Section 337 (19 U.S.C. §1337) provides for review of ITC final determinations by the Federal Circuit pursuant to Section 706 of the Administrative Procedure Act (“APA”), chapter 7 of title 5 of the U.S. Code. Section 706 of the APA in turn sets forth the scope of review of an agency decision as follows:

To the extent necessary to decision and when presented, the reviewing court shall decide all relevant questions of law, interpret constitutional and statutory provisions, and determine the meaning of applicability of the terms of an agency action.

In two recent cases, the ITC has argued to the Federal Circuit in petitions for panel rehearing or rehearing en banc that the Court should not decide Section 337 appeals on issues not presented by the parties. The first case involved the Federal Circuit’s decision in Vizio, Inc. v. International Trade Commission, 605 F.3d 1330, 1339-40 (Fed. Cir. 2010). In that case the Federal Circuit panel majority was said to have sua sponte raised and decided a claim construction issue abandoned by Appellants and not presented on appeal. The ITC argued that in so doing, the panel majority overlooked the express language of 5 U.S.C. §706 that restricts appellate review to issues “when presented” to the court.

The ITC described in its petition how in the proceedings before the ITC, the ALJ had determined that the term “suitable for use” in the claim at issue (claim 23 of U.S. Patent No. 6,115,074) should be given its ordinary meaning, and rejected Appellants’ contention that “suitable for use” should be construed to require actual use of the channel map. The ALJ then found that the claim reads on Appellants’ work-around products. The ITC argued that Appellants did not appeal this claim construction. Instead, Appellants framed the work-around issue for the Court as strictly a factual infringement question and did not argue to the Court that the Commission incorrectly construed “suitable for use.”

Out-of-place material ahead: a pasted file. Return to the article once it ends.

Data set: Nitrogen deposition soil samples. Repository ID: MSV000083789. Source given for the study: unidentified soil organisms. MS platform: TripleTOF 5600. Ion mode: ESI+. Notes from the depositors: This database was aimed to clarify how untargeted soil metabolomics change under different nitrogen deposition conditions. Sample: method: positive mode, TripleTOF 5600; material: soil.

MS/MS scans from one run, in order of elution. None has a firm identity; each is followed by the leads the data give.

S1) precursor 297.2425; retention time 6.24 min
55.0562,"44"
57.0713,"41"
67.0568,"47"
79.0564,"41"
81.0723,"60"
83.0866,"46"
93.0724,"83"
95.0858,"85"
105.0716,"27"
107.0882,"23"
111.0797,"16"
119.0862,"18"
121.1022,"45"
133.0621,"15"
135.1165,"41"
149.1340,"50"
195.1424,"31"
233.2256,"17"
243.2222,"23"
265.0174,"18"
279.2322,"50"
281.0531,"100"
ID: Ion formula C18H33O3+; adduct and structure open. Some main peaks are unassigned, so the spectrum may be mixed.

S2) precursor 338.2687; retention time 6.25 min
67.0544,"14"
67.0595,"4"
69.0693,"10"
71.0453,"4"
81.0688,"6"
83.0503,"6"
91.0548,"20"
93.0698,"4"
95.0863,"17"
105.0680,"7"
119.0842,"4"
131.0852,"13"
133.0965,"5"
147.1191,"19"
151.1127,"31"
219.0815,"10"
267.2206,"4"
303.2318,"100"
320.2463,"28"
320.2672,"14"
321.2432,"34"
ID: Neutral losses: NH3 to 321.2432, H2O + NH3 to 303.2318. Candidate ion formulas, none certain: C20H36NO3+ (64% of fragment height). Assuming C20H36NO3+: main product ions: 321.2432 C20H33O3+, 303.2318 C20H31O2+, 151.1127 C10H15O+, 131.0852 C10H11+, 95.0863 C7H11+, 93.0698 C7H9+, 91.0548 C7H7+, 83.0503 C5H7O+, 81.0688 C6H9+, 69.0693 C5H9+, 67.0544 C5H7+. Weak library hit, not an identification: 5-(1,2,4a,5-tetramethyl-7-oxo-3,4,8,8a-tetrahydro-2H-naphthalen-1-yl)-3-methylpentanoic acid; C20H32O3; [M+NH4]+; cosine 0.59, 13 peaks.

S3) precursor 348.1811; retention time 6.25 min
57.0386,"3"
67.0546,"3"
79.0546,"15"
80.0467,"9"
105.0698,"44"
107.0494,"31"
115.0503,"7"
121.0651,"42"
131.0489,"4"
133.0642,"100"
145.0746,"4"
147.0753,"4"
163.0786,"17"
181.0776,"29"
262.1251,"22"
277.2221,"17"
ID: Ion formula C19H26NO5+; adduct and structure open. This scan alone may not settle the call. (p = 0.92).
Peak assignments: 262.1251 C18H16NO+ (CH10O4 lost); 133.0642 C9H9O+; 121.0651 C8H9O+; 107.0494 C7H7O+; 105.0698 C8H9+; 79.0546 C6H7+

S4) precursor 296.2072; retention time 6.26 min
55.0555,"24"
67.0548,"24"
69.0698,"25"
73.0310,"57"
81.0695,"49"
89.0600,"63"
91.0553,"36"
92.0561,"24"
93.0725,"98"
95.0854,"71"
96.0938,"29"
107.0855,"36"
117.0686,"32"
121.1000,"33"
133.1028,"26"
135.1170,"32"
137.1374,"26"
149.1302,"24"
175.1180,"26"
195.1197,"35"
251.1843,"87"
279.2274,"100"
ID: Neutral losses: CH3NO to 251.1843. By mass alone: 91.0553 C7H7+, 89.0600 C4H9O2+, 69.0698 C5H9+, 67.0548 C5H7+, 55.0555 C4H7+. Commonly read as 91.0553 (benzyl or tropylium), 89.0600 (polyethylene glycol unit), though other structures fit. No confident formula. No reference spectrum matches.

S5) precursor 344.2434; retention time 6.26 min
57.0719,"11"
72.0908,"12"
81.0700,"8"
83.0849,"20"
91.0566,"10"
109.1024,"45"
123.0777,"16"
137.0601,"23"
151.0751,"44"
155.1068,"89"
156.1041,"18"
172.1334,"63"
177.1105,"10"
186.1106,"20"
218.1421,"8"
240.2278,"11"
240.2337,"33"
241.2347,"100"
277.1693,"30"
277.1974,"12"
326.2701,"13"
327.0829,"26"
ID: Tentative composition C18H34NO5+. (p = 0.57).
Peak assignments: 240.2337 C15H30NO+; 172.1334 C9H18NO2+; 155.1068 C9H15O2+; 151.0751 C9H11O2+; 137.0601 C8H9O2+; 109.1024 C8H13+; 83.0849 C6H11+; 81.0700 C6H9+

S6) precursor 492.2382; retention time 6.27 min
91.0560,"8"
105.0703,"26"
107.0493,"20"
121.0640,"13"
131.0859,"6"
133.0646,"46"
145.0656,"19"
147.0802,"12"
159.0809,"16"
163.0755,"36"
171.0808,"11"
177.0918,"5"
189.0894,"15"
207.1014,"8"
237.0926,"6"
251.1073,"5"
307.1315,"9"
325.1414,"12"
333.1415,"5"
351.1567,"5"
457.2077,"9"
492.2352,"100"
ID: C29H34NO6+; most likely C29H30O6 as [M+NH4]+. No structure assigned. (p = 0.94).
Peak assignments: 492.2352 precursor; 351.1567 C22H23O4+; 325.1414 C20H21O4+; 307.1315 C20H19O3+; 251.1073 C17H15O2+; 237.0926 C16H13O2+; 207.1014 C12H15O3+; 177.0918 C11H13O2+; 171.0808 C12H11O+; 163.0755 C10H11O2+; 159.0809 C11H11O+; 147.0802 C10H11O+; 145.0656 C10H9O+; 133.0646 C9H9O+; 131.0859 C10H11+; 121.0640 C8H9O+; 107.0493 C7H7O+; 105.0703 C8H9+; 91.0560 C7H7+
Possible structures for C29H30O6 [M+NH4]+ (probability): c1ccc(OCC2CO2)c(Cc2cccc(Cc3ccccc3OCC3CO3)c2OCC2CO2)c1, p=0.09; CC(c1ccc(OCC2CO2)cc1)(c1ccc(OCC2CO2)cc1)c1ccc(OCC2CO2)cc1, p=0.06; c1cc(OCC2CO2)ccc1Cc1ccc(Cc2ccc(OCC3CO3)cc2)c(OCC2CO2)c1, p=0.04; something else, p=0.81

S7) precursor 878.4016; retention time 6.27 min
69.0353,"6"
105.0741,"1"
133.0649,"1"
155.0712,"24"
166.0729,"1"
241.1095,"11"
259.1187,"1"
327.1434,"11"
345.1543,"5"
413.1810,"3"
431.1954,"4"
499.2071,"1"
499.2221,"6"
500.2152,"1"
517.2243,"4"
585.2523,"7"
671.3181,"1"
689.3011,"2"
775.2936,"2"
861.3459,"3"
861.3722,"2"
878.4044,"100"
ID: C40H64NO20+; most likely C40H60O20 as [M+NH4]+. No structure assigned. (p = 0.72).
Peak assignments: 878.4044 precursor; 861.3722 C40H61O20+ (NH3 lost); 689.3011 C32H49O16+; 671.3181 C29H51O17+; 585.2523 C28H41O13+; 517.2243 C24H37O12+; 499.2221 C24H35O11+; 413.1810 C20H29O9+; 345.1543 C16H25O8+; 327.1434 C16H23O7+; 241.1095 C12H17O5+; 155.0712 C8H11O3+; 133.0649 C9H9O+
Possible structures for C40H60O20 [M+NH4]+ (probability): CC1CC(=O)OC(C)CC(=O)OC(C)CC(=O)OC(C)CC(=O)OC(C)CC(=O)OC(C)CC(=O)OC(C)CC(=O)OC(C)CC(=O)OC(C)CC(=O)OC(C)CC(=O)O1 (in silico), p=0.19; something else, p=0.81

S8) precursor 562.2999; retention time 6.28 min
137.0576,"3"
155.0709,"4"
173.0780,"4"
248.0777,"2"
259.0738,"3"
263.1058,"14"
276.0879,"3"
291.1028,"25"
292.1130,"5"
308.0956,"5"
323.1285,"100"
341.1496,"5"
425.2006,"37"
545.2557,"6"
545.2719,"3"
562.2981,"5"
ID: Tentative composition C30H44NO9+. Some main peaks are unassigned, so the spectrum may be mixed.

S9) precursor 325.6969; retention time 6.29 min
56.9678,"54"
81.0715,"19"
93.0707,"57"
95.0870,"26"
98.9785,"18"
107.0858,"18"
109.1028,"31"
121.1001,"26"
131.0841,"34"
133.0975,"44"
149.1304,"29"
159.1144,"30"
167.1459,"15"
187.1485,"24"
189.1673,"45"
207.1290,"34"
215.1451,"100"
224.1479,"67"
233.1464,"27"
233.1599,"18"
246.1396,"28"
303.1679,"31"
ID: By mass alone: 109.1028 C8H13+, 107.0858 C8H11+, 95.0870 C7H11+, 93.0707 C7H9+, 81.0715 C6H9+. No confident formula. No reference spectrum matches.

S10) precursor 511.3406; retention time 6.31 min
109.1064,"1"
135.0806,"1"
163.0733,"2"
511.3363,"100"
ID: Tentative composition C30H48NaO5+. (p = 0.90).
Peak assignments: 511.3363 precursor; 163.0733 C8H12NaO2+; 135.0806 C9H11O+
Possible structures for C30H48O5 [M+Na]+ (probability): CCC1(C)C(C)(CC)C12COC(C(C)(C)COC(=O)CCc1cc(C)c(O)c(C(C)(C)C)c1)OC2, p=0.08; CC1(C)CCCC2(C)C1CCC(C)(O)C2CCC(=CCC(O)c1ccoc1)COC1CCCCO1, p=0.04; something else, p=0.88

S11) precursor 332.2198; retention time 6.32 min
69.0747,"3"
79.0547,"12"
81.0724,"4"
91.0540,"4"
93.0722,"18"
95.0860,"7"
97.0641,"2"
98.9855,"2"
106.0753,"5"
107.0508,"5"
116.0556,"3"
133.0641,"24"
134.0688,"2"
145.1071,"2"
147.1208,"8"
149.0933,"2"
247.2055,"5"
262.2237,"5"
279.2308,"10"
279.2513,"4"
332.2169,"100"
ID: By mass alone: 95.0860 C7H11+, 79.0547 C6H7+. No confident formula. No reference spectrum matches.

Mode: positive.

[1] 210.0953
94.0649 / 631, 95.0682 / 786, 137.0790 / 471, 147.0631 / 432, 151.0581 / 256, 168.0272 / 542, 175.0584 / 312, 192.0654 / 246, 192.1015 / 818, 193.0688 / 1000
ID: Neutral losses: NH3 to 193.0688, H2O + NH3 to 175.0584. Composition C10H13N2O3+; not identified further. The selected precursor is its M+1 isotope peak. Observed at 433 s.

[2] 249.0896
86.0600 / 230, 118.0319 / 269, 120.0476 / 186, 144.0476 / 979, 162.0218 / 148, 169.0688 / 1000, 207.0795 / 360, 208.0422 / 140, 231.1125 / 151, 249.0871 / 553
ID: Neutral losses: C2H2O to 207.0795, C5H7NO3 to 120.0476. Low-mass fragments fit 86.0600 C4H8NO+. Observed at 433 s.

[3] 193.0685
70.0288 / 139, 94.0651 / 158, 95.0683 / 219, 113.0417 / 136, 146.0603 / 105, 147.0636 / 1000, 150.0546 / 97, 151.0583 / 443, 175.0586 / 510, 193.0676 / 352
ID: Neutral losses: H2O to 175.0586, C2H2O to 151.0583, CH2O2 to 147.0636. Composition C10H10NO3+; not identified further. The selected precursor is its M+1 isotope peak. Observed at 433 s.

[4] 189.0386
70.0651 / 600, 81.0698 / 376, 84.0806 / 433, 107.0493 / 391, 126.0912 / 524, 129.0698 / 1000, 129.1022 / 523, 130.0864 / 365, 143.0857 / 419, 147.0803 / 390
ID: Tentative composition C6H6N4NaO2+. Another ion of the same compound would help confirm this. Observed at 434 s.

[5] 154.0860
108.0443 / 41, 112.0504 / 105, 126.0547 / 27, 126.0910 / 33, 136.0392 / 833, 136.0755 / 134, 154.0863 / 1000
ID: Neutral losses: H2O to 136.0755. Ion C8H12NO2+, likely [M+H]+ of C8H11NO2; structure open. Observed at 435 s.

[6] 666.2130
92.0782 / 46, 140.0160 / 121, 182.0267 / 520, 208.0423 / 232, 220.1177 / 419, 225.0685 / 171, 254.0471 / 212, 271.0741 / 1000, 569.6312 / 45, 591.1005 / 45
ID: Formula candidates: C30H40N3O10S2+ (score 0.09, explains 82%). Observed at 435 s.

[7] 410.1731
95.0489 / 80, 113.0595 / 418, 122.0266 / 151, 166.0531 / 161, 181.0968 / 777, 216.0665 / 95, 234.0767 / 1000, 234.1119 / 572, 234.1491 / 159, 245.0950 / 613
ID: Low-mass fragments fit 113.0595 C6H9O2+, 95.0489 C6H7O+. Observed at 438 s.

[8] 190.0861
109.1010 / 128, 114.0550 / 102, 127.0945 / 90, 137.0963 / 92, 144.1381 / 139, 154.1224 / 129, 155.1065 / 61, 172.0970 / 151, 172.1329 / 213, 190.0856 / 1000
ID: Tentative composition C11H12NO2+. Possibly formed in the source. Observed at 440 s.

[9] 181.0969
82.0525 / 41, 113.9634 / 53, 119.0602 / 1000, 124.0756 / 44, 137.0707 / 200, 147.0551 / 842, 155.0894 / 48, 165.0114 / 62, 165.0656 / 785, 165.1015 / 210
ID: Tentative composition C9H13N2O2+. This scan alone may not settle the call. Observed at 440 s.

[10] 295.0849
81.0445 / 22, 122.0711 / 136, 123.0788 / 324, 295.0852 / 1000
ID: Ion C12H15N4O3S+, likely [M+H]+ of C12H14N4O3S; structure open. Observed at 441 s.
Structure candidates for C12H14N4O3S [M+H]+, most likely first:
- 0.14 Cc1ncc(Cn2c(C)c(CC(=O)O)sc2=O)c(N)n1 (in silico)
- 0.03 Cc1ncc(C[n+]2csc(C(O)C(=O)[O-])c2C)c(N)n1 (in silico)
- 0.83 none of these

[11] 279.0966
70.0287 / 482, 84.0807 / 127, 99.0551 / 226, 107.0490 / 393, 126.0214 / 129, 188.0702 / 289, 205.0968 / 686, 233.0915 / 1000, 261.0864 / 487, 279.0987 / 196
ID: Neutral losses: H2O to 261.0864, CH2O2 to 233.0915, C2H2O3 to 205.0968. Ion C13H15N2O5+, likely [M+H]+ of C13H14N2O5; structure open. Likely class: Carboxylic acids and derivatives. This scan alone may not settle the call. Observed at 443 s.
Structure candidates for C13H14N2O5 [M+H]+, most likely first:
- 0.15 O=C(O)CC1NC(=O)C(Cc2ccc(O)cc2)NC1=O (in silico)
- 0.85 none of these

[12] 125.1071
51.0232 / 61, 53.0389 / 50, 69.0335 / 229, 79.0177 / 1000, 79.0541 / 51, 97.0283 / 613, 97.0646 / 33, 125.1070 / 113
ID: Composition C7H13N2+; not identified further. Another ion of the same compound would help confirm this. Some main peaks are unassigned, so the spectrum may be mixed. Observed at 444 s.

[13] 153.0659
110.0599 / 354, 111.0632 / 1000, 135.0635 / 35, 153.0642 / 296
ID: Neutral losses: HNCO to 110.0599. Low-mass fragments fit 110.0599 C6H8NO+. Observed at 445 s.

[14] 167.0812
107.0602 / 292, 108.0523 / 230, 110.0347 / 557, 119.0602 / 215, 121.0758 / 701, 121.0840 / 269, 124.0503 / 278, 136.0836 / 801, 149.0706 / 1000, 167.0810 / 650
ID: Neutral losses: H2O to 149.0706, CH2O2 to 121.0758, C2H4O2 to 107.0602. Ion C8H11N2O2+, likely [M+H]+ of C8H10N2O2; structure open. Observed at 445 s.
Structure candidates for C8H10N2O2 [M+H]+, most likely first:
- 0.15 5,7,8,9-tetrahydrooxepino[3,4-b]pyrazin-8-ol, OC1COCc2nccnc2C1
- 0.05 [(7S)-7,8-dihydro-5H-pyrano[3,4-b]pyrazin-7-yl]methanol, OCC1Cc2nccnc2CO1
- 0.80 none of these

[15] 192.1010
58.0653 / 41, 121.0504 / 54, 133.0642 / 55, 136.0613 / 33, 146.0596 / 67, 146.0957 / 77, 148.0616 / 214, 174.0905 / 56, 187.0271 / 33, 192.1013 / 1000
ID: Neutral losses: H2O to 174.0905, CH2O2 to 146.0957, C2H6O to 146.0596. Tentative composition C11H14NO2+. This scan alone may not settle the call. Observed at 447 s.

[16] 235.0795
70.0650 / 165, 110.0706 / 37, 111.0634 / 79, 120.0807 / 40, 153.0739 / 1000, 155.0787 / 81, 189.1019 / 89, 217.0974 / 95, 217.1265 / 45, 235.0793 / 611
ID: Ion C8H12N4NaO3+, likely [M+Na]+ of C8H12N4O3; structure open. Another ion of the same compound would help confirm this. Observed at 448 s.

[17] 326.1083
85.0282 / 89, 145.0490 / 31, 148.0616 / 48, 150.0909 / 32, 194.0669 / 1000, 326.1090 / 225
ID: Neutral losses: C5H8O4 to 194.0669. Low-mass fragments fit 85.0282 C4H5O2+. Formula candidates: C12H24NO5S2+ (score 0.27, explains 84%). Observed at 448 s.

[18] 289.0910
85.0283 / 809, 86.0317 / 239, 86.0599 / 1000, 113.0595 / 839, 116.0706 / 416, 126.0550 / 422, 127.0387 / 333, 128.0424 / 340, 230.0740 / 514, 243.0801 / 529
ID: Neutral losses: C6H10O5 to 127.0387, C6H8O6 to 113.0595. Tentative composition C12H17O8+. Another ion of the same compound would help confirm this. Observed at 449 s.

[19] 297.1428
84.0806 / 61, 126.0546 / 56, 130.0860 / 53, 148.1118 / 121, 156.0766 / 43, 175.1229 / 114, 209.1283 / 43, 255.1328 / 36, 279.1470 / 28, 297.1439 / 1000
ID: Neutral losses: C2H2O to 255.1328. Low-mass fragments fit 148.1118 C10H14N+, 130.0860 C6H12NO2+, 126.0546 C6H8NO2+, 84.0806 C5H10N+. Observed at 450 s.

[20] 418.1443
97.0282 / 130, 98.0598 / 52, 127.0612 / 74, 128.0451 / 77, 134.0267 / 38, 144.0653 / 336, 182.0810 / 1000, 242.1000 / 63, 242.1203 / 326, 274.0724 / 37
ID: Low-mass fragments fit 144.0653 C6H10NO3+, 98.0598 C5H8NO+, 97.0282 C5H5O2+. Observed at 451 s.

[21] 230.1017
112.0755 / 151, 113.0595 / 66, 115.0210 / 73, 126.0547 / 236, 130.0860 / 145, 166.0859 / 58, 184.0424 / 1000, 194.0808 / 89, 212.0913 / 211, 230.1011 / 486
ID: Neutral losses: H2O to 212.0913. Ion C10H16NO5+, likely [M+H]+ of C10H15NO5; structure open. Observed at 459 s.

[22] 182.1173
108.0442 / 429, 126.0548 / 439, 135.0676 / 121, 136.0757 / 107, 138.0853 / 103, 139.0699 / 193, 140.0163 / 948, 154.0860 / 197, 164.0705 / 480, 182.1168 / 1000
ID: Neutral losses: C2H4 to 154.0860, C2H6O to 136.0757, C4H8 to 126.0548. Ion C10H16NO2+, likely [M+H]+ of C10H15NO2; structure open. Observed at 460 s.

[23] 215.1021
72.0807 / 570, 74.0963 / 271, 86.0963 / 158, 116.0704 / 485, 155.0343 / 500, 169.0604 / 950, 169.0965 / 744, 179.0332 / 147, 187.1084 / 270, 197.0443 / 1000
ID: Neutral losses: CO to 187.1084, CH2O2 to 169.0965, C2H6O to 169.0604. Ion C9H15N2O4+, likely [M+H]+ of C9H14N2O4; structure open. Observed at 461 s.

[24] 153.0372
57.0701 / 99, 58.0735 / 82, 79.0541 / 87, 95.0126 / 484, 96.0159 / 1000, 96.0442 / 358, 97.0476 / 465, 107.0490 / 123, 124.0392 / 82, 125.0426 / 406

In its petition, the Commission observed that nevertheless, the Court decided, as a matter of claim construction, that “suitable for use” should not be given its ordinary meaning, but instead requires infringing digital televisions (DTVs) to be capable of using (i.e., programmed to use) all the information in a “Virtual Channel Table” (VCT), thereby exceeding the scope of the appeal.

The ITC argued that under the proper standard of APA review, the ITC’s infringement ruling should have been reviewed under the substantial evidence test, citing Finnegan Corp. v. USITC, 180 F.3d 1354, 1361 (Fed. Cir. 1999). By transforming an argument to which the ITC would be afforded deference (infringement) into one to which no deference is owed (claim construction), the ITC asserted that the panel overlooked the ITC’s fact-finding authority. The Court, however, rejected this argument, declining to undertake a panel rehearing or a rehearing en banc in the case.

A similar issue has surfaced again in General Protecht Group, Inc. et al., v. ITC, Appeal Nos. 2009-1378, -1387, -1434. In this case, the Court’s majority panel reversed the ITC’s holding of infringement and held that certain accused devices did not satisfy the claim limitation requiring that the device contain a circuit configured to generate a predetermined signal in response to detecting a proper wiring condition. The dissent (Circuit Judge Newman) noted that neither the construction of “generate” nor the effect of that term on infringement was raised on appeal (not in briefing or oral argument) or below (not before the ALJ or Commission). The Appellee in the case (Complainant in the ITC case) thereafter submitted a petition for panel rehearing or rehearing en banc, arguing that the Court improperly decided the case on grounds not raised on appeal – particularly asserting that the claim term “generate” was neither contested nor asserted as a basis of non-infringement. The ITC has been requested by the Federal Circuit to submit a brief in response to Appellee’s request for rehearing. It is expected that the ITC will once again assert that the Court should refrain from deciding Section 337 appeals on issues “not presented” by the parties on appeal.